Higher self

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Higher self is a term associated with multiple belief systems, but its basic premise describes an eternal, omnipotent, conscious, and intelligent being, who is one's real self. Blavatsky formally defined the higher self as "Atma the inseparable ray of the Universe and one self. It is the God above, more than within, us". Each and every individual has a Higher self.[1]


The Higher Self is generally regarded as a form of being only to be recognized in a union with a divine source. In recent years the New Age faith has encouraged the idea of the Higher Self in contemporary culture, though the notion of the Higher Self has been interpreted throughout numerous historical spiritual faiths. Some denominations believe that the higher self is a part of an individual's metaphysical identity, while others teach that the higher self is essentially our tie to the heavens. Similar to the notion of the soul, the higher self can be defined by many different sects, while also being a topic of interest in the scientific and philosophical fields.

Religious views[edit]

Christianity: In the Christian interpretation, all beings contain a fragment of the Holy Spirit, which ties them to their Higher Self. The concept of the Holy Spirit is widely taught by various Christian sects, but the idea of the individual higher consciousness is discussed less frequently. Christian theology adheres that the Higher Self is what connects one to God, and thus one must honor and keep one's Higher Self pure by following the ethical guidelines outlined in the scriptures.[2] Jesus said, "The spirit is willing, but the flesh is weak" (Matthew 26:41); a central tenet of Christianity is that the body is still under the bondage of sin and is therefore imperfect, unlike the Higher Self, which remains untainted.

Buddhism: In Buddhism, the Nirvana Sutra describes the notion of Higher self.

Islam: In Sufism and some esoteric Shia sects (Batiniyya), the Higher Self has an important role, which is connected with notion of al-Insān al-Kāmil, the six organs, Al-Nafsul Mud’ma’inah and Fana'.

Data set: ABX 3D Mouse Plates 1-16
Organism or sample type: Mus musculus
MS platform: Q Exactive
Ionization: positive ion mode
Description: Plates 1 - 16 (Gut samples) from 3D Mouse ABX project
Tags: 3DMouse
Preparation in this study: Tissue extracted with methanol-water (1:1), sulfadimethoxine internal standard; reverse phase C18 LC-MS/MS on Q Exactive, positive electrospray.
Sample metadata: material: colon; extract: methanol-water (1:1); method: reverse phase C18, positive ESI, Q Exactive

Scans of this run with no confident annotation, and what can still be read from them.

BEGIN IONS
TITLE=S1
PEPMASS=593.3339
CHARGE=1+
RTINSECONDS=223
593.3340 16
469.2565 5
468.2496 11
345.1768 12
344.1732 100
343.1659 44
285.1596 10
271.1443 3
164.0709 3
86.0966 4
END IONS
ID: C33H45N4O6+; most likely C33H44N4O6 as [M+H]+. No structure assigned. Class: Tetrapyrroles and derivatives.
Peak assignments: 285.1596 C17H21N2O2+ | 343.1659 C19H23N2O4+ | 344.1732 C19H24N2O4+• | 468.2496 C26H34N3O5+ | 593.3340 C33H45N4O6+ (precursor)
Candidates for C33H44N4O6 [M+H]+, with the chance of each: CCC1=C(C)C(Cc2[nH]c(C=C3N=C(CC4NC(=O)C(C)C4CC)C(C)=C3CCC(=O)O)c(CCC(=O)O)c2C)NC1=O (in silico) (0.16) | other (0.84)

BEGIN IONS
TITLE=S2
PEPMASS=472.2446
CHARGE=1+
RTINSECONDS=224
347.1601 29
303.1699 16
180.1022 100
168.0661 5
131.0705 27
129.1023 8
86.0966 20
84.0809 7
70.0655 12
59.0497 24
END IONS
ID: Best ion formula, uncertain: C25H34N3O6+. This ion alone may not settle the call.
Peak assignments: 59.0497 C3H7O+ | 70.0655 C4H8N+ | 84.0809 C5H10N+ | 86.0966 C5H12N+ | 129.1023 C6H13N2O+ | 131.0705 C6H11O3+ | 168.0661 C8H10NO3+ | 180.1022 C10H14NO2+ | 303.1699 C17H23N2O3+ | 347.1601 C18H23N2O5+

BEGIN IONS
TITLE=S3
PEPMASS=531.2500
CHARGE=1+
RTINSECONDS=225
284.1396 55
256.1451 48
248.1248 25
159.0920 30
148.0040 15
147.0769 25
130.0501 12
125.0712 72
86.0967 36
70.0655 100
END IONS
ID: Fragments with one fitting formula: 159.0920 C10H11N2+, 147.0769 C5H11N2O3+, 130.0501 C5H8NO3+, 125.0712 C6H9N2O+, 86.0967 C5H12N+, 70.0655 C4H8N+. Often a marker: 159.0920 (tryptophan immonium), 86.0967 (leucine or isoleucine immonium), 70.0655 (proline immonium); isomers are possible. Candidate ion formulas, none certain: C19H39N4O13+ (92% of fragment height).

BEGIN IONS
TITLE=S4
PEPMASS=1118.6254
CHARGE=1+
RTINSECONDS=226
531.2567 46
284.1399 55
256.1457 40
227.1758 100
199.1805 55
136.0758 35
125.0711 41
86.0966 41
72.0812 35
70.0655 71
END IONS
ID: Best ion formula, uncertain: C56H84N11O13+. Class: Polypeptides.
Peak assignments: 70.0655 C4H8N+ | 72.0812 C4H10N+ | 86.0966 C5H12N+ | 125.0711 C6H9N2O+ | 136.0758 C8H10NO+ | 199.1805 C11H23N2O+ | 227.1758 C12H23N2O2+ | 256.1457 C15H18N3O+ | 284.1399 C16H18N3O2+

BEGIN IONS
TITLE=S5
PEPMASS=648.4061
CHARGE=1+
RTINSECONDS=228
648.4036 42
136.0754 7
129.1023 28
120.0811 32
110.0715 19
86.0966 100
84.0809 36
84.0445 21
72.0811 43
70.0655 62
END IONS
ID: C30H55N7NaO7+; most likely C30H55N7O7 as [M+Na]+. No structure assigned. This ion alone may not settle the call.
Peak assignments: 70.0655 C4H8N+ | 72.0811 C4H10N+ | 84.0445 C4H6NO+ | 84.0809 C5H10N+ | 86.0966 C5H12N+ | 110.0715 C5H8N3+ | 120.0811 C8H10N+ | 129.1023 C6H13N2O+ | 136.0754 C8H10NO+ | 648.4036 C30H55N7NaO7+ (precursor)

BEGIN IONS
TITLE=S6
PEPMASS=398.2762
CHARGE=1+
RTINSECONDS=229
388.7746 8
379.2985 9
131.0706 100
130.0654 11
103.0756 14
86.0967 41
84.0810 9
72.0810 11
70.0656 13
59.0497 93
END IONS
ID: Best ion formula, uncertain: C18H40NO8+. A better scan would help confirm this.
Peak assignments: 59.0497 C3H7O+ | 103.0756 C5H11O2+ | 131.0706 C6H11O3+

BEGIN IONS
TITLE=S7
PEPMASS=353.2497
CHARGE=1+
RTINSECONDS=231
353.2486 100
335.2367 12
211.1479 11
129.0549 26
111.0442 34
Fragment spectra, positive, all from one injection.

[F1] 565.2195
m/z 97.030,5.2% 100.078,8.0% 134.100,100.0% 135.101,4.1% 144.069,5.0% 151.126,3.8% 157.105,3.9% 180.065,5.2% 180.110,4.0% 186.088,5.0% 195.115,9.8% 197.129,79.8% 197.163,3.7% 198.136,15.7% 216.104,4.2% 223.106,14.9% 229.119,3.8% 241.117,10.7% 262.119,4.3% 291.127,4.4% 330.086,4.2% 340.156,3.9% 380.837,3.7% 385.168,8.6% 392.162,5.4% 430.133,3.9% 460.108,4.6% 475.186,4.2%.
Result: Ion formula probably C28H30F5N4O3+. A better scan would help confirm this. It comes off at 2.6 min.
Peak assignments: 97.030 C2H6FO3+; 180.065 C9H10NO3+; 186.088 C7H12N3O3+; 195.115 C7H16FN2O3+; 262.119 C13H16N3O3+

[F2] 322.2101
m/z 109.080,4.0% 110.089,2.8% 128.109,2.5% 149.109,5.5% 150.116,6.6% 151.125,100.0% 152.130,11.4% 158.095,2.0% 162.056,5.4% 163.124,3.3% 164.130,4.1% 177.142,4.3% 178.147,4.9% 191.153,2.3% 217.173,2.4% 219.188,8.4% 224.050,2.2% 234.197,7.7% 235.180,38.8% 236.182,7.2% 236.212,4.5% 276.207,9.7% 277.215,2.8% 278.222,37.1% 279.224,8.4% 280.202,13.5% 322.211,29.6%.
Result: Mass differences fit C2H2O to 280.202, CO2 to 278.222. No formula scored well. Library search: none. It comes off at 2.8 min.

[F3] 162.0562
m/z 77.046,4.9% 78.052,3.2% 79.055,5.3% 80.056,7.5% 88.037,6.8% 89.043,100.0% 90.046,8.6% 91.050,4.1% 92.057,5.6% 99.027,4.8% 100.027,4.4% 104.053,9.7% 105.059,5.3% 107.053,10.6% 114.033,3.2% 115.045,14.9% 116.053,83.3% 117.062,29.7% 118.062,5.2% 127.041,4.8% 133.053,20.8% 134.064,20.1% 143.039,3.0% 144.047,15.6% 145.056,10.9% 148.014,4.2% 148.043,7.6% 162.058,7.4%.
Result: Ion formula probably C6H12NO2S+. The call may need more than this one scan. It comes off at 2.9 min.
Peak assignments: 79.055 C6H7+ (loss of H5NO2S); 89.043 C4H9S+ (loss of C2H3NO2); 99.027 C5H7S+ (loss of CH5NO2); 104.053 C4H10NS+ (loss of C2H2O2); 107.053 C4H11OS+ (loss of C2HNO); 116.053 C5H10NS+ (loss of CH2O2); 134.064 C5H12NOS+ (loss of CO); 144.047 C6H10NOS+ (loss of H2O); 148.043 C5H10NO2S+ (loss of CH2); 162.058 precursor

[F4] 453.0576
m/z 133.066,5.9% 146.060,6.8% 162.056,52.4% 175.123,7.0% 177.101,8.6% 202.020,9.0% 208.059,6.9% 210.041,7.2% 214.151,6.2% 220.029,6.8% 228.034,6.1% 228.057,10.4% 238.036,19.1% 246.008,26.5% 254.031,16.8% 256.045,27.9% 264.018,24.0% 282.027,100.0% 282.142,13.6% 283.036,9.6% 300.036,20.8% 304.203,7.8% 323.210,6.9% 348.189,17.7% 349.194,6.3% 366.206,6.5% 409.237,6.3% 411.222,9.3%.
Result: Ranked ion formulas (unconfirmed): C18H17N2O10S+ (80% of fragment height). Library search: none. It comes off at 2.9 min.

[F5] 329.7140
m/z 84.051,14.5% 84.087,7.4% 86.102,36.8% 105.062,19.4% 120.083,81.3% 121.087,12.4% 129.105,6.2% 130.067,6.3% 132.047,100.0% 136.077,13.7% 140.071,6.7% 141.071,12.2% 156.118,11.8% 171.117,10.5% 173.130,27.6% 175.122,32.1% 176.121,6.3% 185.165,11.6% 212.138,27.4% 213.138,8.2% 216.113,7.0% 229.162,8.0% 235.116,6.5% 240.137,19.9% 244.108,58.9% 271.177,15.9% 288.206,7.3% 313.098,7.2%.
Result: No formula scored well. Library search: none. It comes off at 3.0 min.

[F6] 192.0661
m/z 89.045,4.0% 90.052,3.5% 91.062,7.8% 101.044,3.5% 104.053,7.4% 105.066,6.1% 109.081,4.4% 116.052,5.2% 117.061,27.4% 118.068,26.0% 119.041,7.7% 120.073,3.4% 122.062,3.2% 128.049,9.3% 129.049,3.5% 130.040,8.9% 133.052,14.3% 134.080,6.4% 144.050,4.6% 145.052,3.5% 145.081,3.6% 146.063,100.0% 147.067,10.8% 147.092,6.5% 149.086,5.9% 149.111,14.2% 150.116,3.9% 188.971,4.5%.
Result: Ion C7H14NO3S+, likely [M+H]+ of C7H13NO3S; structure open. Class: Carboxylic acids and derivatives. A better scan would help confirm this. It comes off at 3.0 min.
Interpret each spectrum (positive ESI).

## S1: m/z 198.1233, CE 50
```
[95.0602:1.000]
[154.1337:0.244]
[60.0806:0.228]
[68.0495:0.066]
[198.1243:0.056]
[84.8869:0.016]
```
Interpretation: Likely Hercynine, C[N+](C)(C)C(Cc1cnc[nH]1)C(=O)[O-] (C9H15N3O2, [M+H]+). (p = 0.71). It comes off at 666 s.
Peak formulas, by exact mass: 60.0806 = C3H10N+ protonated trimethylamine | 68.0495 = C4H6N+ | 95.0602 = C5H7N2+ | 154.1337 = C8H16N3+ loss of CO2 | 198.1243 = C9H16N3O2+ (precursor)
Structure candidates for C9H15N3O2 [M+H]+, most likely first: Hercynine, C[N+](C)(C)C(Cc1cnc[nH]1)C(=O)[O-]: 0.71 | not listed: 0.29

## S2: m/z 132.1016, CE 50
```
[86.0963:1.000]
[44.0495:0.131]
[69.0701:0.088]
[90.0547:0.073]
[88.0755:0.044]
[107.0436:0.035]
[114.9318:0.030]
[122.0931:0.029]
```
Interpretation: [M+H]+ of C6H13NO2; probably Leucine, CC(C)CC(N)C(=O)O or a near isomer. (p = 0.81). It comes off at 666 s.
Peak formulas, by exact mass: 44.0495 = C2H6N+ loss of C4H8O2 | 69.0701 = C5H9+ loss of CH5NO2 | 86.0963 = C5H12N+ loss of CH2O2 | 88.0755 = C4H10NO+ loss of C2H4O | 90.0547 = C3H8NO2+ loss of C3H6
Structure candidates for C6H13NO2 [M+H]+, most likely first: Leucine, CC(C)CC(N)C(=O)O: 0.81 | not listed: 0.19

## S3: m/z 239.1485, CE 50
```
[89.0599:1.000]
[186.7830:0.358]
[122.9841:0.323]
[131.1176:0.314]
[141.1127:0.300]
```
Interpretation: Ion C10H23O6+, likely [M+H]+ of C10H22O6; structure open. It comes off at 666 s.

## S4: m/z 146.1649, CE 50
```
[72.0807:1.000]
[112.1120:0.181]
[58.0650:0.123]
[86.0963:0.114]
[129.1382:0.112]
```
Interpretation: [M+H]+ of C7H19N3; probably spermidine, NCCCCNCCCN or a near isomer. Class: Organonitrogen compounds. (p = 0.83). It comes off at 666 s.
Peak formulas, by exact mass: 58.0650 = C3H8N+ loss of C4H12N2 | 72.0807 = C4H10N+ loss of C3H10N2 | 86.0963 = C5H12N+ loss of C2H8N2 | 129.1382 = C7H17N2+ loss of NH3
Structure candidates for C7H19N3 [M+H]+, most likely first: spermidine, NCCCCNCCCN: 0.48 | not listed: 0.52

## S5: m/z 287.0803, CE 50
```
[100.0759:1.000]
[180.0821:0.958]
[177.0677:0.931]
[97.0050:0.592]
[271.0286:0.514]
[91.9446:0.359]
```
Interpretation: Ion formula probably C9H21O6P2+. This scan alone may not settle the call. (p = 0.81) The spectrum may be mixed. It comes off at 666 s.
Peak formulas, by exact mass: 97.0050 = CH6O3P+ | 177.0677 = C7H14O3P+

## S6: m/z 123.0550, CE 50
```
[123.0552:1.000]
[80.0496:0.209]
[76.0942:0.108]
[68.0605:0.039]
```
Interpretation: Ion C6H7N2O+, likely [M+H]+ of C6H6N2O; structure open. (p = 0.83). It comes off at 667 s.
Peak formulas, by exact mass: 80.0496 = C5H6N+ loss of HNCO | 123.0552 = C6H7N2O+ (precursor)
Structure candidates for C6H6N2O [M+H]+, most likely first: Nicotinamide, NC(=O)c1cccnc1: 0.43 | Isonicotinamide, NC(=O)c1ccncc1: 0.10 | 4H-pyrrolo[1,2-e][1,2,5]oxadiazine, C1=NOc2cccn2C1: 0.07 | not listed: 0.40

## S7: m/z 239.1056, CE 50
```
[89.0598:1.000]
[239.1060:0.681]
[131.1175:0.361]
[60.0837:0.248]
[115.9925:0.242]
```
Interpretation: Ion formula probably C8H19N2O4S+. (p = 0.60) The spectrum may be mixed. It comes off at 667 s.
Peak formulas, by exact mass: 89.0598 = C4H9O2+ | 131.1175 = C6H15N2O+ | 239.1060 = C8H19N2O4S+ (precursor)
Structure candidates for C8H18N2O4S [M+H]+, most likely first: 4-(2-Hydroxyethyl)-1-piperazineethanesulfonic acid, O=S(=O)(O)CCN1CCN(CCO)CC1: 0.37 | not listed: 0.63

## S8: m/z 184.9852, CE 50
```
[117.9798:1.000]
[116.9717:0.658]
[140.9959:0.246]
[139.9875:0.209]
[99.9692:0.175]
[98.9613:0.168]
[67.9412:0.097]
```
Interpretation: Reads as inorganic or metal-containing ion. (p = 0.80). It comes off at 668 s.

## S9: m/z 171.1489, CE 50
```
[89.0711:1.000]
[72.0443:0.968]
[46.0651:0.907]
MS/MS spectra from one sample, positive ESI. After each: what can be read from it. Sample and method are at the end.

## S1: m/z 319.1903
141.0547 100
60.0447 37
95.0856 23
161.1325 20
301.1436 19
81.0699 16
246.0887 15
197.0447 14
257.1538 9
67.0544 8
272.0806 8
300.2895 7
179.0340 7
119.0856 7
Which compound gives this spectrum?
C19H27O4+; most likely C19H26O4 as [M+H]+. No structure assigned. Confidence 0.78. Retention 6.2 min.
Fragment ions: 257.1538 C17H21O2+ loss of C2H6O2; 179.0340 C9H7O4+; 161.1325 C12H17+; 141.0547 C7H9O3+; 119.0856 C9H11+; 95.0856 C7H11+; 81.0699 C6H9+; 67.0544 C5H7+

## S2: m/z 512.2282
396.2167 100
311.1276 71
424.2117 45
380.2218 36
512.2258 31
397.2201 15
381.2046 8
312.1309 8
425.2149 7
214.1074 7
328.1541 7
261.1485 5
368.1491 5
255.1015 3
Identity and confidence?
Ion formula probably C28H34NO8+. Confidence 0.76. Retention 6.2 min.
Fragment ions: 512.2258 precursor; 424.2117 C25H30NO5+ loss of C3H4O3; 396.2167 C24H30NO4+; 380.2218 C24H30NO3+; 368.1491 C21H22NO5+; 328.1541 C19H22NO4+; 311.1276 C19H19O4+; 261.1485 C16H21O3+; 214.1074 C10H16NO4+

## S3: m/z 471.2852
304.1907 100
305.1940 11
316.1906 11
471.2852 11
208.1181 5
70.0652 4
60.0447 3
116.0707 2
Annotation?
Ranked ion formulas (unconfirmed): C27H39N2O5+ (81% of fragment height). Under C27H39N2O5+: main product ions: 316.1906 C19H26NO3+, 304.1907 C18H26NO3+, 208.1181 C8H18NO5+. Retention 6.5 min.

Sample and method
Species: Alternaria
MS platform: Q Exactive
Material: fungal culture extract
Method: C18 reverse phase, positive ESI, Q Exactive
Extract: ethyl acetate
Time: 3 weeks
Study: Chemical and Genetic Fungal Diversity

Hinduism: In Hinduism, the higher self is one and the same with the Jiva or individual self. With this perspective, the Hindu faith generally teaches that the higher self, or Atman is not an object possessed by an individual, rather the self is the subject which perceives. In his book, The Higher Self, Deepak Chopra utilizes the views of the Hindi denomination to support his claims concerning the divine force that is acquired with the awareness of the self. Hinduism teaches that through the examination of self-knowledge, or “atma jnana,” one can attain salvation by comprehending the true self.[3]

New Age: Most New Age literature defines the Higher self as an extension of the self to a godlike state. This Higher Self is essentially an extension of the worldly self. With this perspective, New Age text teaches that in exercising your relationship with the higher self, you will gain the ability to manifest your desired future before you. In other words, the self creates its own reality when in union with the Higher Self.[4]

Higher self meditation and channeling[edit]

In numerous reports concerning the Higher Self, the practice of meditation or channeling to contact the Higher Self is highly encouraged. Most of this ideology agrees with the concept that with mindful awareness of the higher self, peace, salvation, or enlightenment may be procured. This is due to the idea that the Higher Self contains an advanced amount of insight into man’s most taxing questions, such as the purpose of existence or death, etc. Through spiritual exposure, a person is thought to make a conscious connection with their higher self or other higher beings. In this state, the meditator may tap into this higher intelligence in order to develop a more enlightened perspective on world matters.

See also[edit]


  1. ^ The Key to Theosophy, H.P. Blavatsky, 1889, p175. ISBN 0-8356-0427-6
  2. ^ Holcombe, Alfred D., and Suzanne M. Holcombe. "Biblically-Derived Concept of Mankind's Higher-Self-Lower Self Nature." Journal of Religion & Psychical Research 28.1 (2005): 20-25. EBSCOhost. Web. 10 Sept. 2012.
  3. ^ Chopra, D. (2001). The Higher Self. New York, NY: Simon & Schuster, Inc.
  4. ^ Hanegraaff, Woutner J. "New Age Spiritualities as Secular Religion: A Historian's Perspective." Social Compass 46.2 (1999): 145-60. Scp.sagepub. Web. 10 Sept. 2012.